The phrase “more than five full time employees” is used in the Income Tax Act (“the Act”) mainly to establish whether an investment business is to be considered “active” for the purposes of the definitions of FAPI (foreign accrual property income) and, more commonly, for the purposes of claiming the small business deduction.
Until recently, the 1994 case of The Queen vs. Hughes & Co. Holdings Ltd. was the guiding precedent. In that case, the Tax Court interpreted the phrase to mean that all the employees considered must be full time, and there must be more than five, meaning at least six of them.
Enter the new millennium, and the interpretation has changed. In the recent case of 489599 B.C. Ltd. vs. The Queen, the Court has overturned the Hughes interpretation of the phrase, conceding that five full time employees plus one part time employee will satisfy the requirement. It all comes down to grammar, of course. The Court concluded that the word “more” modifies “than five”, and not, as Hughes suggested “full-time employees” (just play with the emphasis on different words and you’ll get the idea).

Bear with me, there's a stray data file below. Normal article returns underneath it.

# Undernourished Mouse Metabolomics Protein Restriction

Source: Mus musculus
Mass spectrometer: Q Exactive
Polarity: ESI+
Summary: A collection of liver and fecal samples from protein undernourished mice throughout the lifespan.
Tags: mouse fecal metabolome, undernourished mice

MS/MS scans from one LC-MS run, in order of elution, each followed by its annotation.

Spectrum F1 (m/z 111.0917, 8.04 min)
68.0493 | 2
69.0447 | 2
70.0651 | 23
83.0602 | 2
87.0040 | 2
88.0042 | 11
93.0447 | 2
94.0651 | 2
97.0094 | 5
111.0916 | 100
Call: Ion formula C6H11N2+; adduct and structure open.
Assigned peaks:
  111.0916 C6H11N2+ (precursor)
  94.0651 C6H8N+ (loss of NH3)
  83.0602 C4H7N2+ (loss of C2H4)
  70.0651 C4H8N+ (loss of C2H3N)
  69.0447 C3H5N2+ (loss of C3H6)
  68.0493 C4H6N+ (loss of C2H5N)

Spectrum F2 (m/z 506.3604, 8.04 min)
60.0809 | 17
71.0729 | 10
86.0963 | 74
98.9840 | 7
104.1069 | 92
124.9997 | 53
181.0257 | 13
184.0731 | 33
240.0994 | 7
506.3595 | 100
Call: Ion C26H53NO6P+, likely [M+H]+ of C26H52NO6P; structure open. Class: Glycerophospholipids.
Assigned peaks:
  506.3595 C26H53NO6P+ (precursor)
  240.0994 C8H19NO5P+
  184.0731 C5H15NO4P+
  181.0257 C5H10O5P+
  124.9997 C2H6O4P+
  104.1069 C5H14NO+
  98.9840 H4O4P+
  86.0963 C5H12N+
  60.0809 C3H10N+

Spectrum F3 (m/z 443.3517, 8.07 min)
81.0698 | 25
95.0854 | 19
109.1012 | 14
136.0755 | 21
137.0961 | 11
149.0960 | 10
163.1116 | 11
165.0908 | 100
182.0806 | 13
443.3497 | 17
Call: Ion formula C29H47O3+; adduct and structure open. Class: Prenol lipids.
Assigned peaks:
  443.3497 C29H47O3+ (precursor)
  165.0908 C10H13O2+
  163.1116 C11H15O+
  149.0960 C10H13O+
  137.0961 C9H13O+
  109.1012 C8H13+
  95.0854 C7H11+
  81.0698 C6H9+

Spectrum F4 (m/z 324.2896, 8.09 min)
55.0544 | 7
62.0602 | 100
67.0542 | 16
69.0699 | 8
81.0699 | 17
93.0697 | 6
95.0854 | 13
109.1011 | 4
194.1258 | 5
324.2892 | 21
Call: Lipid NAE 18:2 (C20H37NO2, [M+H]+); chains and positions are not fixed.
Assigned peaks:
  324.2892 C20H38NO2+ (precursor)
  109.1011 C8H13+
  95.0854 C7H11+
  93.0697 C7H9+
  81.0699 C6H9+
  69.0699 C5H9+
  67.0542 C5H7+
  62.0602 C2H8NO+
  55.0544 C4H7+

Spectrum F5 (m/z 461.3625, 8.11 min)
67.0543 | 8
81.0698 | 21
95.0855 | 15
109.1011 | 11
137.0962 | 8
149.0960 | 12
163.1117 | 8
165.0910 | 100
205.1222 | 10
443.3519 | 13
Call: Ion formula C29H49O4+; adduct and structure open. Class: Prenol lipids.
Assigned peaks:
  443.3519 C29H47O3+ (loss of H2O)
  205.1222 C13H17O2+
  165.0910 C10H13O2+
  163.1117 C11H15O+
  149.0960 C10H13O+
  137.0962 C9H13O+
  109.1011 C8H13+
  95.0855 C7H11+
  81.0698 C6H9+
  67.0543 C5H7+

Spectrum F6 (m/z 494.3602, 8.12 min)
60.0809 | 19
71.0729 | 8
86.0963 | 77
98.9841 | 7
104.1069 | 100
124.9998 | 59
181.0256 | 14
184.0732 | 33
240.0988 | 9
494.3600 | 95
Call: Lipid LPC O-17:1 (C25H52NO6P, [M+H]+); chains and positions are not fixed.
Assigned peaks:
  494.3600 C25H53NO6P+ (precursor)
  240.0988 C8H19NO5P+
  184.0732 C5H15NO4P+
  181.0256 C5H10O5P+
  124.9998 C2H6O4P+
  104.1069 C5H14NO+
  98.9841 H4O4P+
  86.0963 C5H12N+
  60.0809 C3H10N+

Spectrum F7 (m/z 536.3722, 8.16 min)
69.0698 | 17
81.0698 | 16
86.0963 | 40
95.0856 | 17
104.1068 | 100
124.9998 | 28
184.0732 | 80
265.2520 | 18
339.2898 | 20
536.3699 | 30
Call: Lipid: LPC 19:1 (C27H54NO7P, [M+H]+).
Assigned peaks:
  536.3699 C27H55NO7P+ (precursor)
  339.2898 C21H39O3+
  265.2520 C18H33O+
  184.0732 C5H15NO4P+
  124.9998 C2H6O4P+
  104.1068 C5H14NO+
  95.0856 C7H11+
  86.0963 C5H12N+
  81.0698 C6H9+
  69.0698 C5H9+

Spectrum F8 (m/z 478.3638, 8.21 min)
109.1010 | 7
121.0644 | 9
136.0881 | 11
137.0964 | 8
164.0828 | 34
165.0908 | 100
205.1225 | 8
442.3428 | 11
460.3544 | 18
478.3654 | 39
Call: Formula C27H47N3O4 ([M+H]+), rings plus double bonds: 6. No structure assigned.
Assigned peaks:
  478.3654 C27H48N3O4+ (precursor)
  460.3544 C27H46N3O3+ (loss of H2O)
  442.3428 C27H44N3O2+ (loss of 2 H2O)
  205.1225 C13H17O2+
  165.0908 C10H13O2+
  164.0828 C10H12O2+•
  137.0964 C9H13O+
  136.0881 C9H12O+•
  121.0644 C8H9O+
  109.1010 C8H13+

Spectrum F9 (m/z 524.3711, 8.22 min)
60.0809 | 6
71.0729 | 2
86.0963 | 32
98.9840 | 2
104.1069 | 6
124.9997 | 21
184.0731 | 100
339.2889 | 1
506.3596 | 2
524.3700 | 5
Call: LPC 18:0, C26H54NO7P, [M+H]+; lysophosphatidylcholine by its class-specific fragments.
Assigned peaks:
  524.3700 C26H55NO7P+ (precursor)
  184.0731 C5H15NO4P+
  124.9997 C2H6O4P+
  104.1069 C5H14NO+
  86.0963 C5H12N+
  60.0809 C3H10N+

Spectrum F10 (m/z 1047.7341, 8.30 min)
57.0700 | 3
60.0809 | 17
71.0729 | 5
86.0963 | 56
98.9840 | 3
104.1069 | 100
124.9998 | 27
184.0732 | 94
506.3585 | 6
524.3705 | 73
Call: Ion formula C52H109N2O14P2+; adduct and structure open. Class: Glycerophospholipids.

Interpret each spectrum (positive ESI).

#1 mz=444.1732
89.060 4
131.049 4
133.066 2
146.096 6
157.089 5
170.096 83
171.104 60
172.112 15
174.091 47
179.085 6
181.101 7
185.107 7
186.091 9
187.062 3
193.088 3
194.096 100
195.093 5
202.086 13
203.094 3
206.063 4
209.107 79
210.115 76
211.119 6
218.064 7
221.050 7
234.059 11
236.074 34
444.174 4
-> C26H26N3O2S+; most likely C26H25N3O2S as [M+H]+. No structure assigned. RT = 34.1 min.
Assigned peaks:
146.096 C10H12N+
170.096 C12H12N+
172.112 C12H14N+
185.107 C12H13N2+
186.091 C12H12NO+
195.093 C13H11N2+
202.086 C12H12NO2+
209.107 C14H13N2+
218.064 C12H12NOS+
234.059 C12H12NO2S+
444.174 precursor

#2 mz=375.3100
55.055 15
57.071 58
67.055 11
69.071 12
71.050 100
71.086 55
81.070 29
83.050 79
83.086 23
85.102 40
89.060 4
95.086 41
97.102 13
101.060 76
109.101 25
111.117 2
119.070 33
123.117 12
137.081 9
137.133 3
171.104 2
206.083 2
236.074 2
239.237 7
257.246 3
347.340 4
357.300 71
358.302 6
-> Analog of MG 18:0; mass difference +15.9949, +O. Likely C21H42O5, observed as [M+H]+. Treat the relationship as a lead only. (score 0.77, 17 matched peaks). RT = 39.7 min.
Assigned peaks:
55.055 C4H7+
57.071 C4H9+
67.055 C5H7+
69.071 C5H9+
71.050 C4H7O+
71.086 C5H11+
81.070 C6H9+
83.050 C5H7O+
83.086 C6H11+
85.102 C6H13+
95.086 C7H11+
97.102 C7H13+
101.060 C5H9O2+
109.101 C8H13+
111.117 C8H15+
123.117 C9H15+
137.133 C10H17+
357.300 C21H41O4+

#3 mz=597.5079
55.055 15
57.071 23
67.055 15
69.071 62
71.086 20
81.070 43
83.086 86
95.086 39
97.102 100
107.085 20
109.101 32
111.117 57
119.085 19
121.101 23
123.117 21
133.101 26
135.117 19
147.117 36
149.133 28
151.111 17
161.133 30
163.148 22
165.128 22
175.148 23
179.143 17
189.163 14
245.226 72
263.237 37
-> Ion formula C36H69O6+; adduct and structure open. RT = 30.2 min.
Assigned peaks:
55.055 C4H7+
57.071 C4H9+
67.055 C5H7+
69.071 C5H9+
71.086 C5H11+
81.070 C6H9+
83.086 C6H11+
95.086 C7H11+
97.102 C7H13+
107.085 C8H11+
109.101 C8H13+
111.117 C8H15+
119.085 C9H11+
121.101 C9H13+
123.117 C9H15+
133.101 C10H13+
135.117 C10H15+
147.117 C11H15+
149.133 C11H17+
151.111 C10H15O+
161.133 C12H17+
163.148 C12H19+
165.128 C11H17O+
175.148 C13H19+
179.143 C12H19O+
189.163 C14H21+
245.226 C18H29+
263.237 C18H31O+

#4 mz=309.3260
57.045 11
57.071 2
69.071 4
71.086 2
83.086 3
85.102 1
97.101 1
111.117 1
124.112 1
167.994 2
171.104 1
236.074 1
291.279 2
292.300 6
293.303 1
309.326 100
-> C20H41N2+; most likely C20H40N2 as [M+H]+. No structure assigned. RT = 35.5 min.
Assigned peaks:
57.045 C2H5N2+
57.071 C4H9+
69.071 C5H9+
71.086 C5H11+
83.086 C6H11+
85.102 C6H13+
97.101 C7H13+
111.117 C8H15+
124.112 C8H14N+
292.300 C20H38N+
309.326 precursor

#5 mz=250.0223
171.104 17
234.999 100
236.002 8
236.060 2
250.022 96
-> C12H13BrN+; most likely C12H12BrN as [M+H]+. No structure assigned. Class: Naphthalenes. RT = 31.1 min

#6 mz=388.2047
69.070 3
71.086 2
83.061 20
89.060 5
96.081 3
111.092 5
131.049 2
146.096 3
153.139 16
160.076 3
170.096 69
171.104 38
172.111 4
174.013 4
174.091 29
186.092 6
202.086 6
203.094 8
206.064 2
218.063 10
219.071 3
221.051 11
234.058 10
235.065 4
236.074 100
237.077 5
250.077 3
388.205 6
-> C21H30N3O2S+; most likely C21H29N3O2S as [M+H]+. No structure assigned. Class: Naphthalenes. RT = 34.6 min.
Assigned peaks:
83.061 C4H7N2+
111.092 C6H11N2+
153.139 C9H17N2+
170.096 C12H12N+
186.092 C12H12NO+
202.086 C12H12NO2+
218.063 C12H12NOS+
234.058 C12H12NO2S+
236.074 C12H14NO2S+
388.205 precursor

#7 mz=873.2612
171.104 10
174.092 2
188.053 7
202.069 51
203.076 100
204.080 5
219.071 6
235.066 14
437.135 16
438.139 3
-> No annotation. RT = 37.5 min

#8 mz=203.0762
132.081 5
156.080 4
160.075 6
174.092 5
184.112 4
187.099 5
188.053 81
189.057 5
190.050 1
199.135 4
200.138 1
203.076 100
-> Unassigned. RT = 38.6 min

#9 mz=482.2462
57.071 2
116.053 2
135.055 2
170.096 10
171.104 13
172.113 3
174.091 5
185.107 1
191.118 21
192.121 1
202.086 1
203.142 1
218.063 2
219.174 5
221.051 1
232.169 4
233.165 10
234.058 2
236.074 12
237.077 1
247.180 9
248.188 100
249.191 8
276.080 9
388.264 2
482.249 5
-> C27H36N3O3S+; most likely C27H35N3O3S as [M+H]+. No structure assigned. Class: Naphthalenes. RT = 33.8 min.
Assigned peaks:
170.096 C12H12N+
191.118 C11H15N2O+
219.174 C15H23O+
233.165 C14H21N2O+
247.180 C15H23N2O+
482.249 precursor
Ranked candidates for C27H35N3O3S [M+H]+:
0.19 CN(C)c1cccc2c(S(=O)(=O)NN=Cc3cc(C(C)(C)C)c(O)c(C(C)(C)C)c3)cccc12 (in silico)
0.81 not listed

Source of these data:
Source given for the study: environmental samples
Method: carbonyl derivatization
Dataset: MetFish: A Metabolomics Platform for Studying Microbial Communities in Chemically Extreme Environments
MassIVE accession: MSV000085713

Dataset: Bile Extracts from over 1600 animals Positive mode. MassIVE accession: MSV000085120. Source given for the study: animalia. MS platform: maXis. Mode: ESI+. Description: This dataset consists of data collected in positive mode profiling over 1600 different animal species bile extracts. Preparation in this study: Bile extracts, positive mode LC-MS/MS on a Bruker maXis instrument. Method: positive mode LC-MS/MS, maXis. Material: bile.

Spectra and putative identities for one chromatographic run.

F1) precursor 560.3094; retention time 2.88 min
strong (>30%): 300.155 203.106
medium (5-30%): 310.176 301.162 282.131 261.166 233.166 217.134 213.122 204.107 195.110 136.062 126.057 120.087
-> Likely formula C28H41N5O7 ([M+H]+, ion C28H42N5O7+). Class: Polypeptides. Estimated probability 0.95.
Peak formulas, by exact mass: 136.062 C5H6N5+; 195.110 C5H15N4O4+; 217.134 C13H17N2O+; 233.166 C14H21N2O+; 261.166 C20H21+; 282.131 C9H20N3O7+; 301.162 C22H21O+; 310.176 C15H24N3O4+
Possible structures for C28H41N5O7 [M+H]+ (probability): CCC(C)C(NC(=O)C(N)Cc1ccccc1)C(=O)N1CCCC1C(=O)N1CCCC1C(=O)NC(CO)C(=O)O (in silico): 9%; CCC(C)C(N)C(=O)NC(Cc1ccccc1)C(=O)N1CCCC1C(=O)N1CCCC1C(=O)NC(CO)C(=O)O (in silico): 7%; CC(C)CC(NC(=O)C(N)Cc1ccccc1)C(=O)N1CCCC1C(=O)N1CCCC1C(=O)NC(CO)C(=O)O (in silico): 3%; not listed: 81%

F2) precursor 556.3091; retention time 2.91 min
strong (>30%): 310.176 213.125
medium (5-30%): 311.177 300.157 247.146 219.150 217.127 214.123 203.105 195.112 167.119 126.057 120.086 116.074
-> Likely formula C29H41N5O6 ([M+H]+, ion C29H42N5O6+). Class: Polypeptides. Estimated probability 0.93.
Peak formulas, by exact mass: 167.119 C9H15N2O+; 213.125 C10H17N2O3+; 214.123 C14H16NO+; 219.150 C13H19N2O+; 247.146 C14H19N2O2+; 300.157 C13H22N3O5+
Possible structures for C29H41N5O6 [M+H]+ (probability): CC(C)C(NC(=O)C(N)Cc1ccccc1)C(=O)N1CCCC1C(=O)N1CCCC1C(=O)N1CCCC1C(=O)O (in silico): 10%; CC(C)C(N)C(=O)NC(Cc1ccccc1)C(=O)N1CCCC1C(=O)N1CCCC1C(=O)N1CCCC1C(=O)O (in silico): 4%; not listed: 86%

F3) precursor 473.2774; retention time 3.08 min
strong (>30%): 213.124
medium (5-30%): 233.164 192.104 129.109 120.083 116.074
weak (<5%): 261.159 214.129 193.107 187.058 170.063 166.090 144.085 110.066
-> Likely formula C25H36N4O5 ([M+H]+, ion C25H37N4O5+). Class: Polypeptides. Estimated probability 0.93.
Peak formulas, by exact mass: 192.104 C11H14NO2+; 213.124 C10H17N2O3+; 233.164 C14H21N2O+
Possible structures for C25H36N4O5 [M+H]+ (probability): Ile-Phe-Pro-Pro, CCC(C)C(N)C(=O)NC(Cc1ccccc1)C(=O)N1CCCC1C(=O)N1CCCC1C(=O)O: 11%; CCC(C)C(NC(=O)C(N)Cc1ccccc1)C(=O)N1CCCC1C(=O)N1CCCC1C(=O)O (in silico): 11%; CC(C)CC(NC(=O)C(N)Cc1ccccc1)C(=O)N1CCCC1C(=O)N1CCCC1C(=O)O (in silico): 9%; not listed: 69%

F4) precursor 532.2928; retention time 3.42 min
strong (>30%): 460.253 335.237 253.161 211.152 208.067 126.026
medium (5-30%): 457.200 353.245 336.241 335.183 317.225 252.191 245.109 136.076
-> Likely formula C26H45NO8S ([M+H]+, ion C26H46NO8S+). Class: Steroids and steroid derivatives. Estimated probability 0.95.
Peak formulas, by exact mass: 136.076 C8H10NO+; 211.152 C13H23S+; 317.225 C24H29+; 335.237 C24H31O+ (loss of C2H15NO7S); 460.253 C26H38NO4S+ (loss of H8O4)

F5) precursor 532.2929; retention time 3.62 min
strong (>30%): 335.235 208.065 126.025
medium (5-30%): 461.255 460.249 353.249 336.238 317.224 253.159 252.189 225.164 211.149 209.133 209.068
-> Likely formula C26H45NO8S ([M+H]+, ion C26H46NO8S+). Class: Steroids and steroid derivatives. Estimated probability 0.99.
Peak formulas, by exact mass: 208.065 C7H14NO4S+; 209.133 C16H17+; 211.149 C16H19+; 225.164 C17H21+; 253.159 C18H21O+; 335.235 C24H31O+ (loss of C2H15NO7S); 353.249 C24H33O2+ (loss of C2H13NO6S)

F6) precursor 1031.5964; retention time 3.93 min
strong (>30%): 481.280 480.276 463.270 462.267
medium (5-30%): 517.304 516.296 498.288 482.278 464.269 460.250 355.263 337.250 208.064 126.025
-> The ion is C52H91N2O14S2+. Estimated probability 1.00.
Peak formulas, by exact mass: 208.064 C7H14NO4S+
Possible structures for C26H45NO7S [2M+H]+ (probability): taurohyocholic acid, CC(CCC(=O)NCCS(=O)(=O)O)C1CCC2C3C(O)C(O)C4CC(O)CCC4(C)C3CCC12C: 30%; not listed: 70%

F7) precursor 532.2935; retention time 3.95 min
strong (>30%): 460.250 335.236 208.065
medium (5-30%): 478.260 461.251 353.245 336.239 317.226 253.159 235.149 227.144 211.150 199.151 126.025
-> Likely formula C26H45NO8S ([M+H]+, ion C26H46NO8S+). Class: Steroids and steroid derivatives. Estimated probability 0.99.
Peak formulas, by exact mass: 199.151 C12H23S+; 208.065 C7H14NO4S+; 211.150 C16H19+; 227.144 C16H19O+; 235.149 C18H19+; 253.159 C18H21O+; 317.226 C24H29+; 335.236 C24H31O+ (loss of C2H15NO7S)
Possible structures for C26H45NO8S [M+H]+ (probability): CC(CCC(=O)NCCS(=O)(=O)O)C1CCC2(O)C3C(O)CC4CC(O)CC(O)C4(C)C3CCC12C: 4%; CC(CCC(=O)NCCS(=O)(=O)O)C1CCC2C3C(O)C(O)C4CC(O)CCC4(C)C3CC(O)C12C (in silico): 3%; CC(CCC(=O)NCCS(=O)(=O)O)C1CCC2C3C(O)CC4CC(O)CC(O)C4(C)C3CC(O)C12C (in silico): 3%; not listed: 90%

The Court goes on, however, to confirm the other principles set out in Hughes. There still must be five employees that are full time. You cannot, for example add up ten part-timers to meet the test. Nor can you allocate fractions of employees among co-owners or partners in a partnership. Each business must count its employees on its own.
At the recent Canadian Tax Foundation Conference, the CRA confirmed that it will abide by the more recent decision.